Online Shoppers Can Crack the Code for Savings
So you're shopping online, surfing the websites of competing stores and product brands without leaving your home. At last you've zeroed in on just the right CD player, or shoes, or car tires, and you're ready to buy. Pretty smart, shopping, you say?
Yes, but you could make it even smarter. Before you point and click on the buy now box, look for the adjacent space that asks you to enter a coupon code -- it might also be called a shopping code or a promotional code -- to get an extra discount. If you had such a code you would gladly enter it, right?
Good news: that special code might be just a few more mouse clicks away. Internet shoppers who are hip to coupon codes never make a purchase without first surfing sites such as currentcodes.com and couponcode.com for an online coupon.
If they find a matching coupon they write down its code -- a short series of letters or numbers -- then go back to the merchant's website, type in the code, get the discount, and make the buy. Or, if their search turns up a coupon with a bigger discount on a competing merchant's site, they buy there instead.
A list of large coupon code websites can be found by typing "coupon code" into your search engine. The codes are easy to use, and couponcabin.com even offers a step-by-step tutorial that should leave even the most nervous shopper brimming with confidence.
But there are pitfalls, and coupon code providers offer these tips:
- When you find the coupon code you want to use, check its expiration date. Many coupon sites are littered with out-of-date codes, but the expiration dates will be plainly marked.
- Write down the coupon code and type it into the box, instead of copying the code and pasting it. The copy-and-paste method often leaves a tiny blank space before or after the code, making it "invisible" to the merchant's Web master. If you don't type in the code exactly, you won't get the discount.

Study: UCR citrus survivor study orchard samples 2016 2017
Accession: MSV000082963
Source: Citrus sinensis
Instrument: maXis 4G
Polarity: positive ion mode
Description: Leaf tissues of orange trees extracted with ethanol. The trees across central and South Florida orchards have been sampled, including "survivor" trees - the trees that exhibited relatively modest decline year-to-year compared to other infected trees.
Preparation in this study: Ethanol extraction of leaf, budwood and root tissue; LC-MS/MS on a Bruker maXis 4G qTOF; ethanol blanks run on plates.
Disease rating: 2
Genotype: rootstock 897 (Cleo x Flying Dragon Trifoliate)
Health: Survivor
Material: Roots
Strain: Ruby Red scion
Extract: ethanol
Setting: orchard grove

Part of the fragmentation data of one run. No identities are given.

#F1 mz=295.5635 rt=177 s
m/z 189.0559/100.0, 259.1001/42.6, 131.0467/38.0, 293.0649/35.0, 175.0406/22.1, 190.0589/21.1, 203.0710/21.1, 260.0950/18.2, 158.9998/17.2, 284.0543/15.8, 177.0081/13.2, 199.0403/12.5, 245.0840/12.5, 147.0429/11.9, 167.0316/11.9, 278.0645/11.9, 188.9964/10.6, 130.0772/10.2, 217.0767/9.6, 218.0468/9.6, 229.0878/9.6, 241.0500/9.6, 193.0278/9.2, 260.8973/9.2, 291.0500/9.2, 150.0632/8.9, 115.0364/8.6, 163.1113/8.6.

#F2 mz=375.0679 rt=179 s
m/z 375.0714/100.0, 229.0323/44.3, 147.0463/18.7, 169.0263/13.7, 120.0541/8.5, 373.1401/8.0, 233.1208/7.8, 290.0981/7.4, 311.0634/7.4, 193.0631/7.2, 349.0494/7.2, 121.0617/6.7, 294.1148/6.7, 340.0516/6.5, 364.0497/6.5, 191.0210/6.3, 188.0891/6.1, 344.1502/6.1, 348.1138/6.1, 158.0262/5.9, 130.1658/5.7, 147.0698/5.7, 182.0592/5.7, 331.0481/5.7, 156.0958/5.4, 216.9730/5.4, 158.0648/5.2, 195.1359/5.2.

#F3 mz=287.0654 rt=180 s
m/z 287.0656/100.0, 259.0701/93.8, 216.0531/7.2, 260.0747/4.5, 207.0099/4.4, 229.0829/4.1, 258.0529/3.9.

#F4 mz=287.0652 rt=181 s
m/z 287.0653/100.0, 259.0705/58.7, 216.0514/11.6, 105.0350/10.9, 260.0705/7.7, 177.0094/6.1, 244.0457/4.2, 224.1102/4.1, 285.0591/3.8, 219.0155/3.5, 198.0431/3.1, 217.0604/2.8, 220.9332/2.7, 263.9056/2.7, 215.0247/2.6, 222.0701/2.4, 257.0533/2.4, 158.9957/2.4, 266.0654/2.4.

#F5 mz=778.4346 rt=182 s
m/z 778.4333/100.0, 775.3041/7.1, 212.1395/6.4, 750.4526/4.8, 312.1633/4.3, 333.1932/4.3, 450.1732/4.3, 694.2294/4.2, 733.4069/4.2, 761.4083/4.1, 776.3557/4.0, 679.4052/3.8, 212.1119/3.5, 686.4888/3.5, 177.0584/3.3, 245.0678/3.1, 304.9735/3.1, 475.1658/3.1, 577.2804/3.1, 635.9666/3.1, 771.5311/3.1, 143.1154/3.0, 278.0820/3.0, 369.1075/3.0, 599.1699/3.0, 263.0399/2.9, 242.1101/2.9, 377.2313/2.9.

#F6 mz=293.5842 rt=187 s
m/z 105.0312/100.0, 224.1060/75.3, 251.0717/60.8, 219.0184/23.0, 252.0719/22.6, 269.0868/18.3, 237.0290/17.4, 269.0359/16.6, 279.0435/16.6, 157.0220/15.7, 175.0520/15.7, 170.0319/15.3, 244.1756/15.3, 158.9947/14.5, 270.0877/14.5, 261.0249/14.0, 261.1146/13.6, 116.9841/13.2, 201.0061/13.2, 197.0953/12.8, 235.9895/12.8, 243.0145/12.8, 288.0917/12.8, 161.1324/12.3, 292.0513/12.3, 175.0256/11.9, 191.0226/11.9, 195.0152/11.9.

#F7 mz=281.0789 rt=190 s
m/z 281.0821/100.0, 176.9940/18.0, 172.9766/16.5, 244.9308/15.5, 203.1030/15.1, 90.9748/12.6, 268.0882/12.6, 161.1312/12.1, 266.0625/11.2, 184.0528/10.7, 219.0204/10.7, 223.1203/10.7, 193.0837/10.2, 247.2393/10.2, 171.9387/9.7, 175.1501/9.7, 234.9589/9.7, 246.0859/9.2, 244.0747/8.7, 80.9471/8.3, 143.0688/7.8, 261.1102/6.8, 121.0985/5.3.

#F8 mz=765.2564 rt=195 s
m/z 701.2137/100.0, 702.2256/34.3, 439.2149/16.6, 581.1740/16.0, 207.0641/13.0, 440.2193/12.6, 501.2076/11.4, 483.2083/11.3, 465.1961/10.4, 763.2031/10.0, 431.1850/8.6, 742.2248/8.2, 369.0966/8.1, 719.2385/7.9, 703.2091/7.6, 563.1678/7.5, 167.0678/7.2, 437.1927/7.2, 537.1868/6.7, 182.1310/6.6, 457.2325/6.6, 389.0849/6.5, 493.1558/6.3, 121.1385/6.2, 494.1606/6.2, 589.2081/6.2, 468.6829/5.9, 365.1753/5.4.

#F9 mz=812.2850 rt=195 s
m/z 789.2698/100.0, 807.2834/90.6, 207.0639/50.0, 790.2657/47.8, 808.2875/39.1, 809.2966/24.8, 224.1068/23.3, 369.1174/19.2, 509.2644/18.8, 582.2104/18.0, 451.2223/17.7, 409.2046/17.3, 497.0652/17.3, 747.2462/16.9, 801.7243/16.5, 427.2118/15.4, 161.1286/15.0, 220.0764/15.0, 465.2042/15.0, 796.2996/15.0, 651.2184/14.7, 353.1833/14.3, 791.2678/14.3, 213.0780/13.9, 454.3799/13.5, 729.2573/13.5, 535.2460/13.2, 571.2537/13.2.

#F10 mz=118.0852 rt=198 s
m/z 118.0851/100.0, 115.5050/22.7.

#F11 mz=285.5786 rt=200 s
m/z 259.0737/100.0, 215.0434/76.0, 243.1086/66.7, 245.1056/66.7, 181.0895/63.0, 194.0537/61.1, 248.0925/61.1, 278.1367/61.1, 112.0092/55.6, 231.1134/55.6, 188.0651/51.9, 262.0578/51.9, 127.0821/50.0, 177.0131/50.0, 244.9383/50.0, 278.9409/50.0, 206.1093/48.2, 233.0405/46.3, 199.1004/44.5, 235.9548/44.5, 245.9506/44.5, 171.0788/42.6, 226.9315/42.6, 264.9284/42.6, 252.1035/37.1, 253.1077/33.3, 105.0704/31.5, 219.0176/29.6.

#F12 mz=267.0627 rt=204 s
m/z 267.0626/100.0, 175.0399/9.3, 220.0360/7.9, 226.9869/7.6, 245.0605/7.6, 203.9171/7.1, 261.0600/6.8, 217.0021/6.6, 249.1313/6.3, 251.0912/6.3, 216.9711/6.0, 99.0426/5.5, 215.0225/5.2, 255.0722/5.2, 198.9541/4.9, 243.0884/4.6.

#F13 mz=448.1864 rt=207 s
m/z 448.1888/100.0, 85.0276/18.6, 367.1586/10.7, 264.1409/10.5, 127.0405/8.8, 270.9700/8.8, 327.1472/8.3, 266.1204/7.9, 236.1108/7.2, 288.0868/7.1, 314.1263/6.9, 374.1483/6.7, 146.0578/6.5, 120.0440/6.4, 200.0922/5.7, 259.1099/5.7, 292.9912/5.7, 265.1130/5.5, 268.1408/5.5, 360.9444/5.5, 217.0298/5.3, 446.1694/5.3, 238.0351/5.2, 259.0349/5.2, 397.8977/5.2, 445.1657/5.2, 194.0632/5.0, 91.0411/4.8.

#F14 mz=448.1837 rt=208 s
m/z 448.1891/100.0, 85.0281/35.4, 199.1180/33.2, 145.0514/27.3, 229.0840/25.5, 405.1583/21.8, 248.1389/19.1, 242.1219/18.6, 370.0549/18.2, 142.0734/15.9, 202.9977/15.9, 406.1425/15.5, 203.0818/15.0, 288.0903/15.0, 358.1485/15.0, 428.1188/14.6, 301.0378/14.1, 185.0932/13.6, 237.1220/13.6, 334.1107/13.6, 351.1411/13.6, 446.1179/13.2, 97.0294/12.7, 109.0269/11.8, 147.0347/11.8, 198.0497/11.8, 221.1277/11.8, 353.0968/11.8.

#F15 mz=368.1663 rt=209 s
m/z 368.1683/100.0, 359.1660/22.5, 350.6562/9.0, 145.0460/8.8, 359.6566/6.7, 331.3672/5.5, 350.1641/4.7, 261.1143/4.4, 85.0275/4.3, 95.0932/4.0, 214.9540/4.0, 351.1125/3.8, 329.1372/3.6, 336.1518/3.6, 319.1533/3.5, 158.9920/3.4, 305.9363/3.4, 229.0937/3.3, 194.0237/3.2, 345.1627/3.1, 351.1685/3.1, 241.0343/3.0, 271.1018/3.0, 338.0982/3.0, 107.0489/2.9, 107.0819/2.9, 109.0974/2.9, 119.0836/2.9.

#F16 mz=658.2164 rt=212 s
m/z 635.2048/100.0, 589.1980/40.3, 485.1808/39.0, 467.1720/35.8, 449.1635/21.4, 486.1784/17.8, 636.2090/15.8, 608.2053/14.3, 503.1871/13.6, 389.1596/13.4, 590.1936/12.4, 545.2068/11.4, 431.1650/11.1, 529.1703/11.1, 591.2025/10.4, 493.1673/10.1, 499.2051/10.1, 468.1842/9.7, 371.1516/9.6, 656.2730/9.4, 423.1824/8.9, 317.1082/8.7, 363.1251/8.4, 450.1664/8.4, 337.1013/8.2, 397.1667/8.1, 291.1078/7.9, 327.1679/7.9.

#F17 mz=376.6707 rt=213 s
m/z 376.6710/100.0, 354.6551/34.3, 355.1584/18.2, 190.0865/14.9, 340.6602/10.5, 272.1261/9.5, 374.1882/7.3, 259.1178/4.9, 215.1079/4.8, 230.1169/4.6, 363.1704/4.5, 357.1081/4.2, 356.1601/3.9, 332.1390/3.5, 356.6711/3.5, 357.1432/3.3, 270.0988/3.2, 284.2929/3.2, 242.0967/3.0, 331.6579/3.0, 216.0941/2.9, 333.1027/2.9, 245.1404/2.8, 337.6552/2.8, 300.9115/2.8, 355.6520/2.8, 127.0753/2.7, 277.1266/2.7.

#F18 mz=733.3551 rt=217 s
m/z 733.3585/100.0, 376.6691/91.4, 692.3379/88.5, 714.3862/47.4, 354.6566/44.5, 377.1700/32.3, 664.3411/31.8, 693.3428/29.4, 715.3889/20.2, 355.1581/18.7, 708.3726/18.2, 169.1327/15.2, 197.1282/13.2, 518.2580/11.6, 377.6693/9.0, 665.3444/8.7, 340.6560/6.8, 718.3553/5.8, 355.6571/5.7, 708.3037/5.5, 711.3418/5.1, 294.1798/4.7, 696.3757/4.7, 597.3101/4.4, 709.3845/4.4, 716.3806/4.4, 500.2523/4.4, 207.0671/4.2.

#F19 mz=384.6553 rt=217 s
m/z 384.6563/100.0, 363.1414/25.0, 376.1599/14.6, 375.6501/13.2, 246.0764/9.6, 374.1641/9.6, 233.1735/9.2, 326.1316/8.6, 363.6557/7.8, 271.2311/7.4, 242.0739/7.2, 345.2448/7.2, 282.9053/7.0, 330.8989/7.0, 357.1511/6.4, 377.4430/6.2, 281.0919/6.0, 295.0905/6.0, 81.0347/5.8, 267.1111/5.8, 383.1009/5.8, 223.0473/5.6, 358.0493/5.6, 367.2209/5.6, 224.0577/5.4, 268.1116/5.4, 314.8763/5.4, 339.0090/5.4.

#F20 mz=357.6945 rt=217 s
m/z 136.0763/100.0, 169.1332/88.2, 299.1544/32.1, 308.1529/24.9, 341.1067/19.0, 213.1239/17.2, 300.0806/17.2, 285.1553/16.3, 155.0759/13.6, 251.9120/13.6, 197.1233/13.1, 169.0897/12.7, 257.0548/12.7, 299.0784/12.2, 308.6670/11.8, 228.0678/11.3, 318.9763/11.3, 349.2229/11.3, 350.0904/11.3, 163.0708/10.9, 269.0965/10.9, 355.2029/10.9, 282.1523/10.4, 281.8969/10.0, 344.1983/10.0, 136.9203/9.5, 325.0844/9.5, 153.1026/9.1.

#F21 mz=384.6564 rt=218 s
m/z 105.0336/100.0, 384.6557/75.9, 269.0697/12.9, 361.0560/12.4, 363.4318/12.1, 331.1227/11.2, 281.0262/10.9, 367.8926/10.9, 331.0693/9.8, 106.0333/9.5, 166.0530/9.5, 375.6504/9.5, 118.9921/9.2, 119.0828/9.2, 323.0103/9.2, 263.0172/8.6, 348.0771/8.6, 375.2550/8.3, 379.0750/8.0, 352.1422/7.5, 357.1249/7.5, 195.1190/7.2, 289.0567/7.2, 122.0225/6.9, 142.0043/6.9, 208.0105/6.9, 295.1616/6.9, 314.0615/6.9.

- Before finalizing your purchase, take one last look at the price of the item to make sure you've entered the coupon code properly and received the discount.
- Look for coupon Web sites with privacy policies that promise not to give your identifying information (like an e-mail address) to any third parties. Keeping such information to yourself can save you from receiving floods of spam advertising e-mails.
"Coupon Bella," founder of couponb.com, adds that once you are comfortable with a coupon Web site, you can develop a meaningful ongoing relationship with it.
"Find a reputable coupon Web site that you have positive shopping experiences with and sign up for their coupon alerts," Bella advises.
Market researchers say only about 12 percent of the country's Internet users visit coupon sites, but the practice is on the rise. As shoppers surf for coupon codes, they also find thousands of conventional coupons that can be printed and used in regular old-fashioned stores, or used online with no code necessary.
He urged against sites that ask you to register, or show you a page of unrelated offers, say, to quit smoking or lower your debt. You might be getting set up for a good spamming by the companies behind the offers.
The coupon sites make it easy for Internet users to "window shop" for bargains even when they don't have a particular product in mind. And Todd Leiser, general manager of valpak.com, says consumers can search for conventional store coupons by town or zip code, perhaps finding a discount oil change near their workplace instead of near their home, or finding a deal on a restaurant meal while they are on the road. "The Internet gives them that flexibility," he says.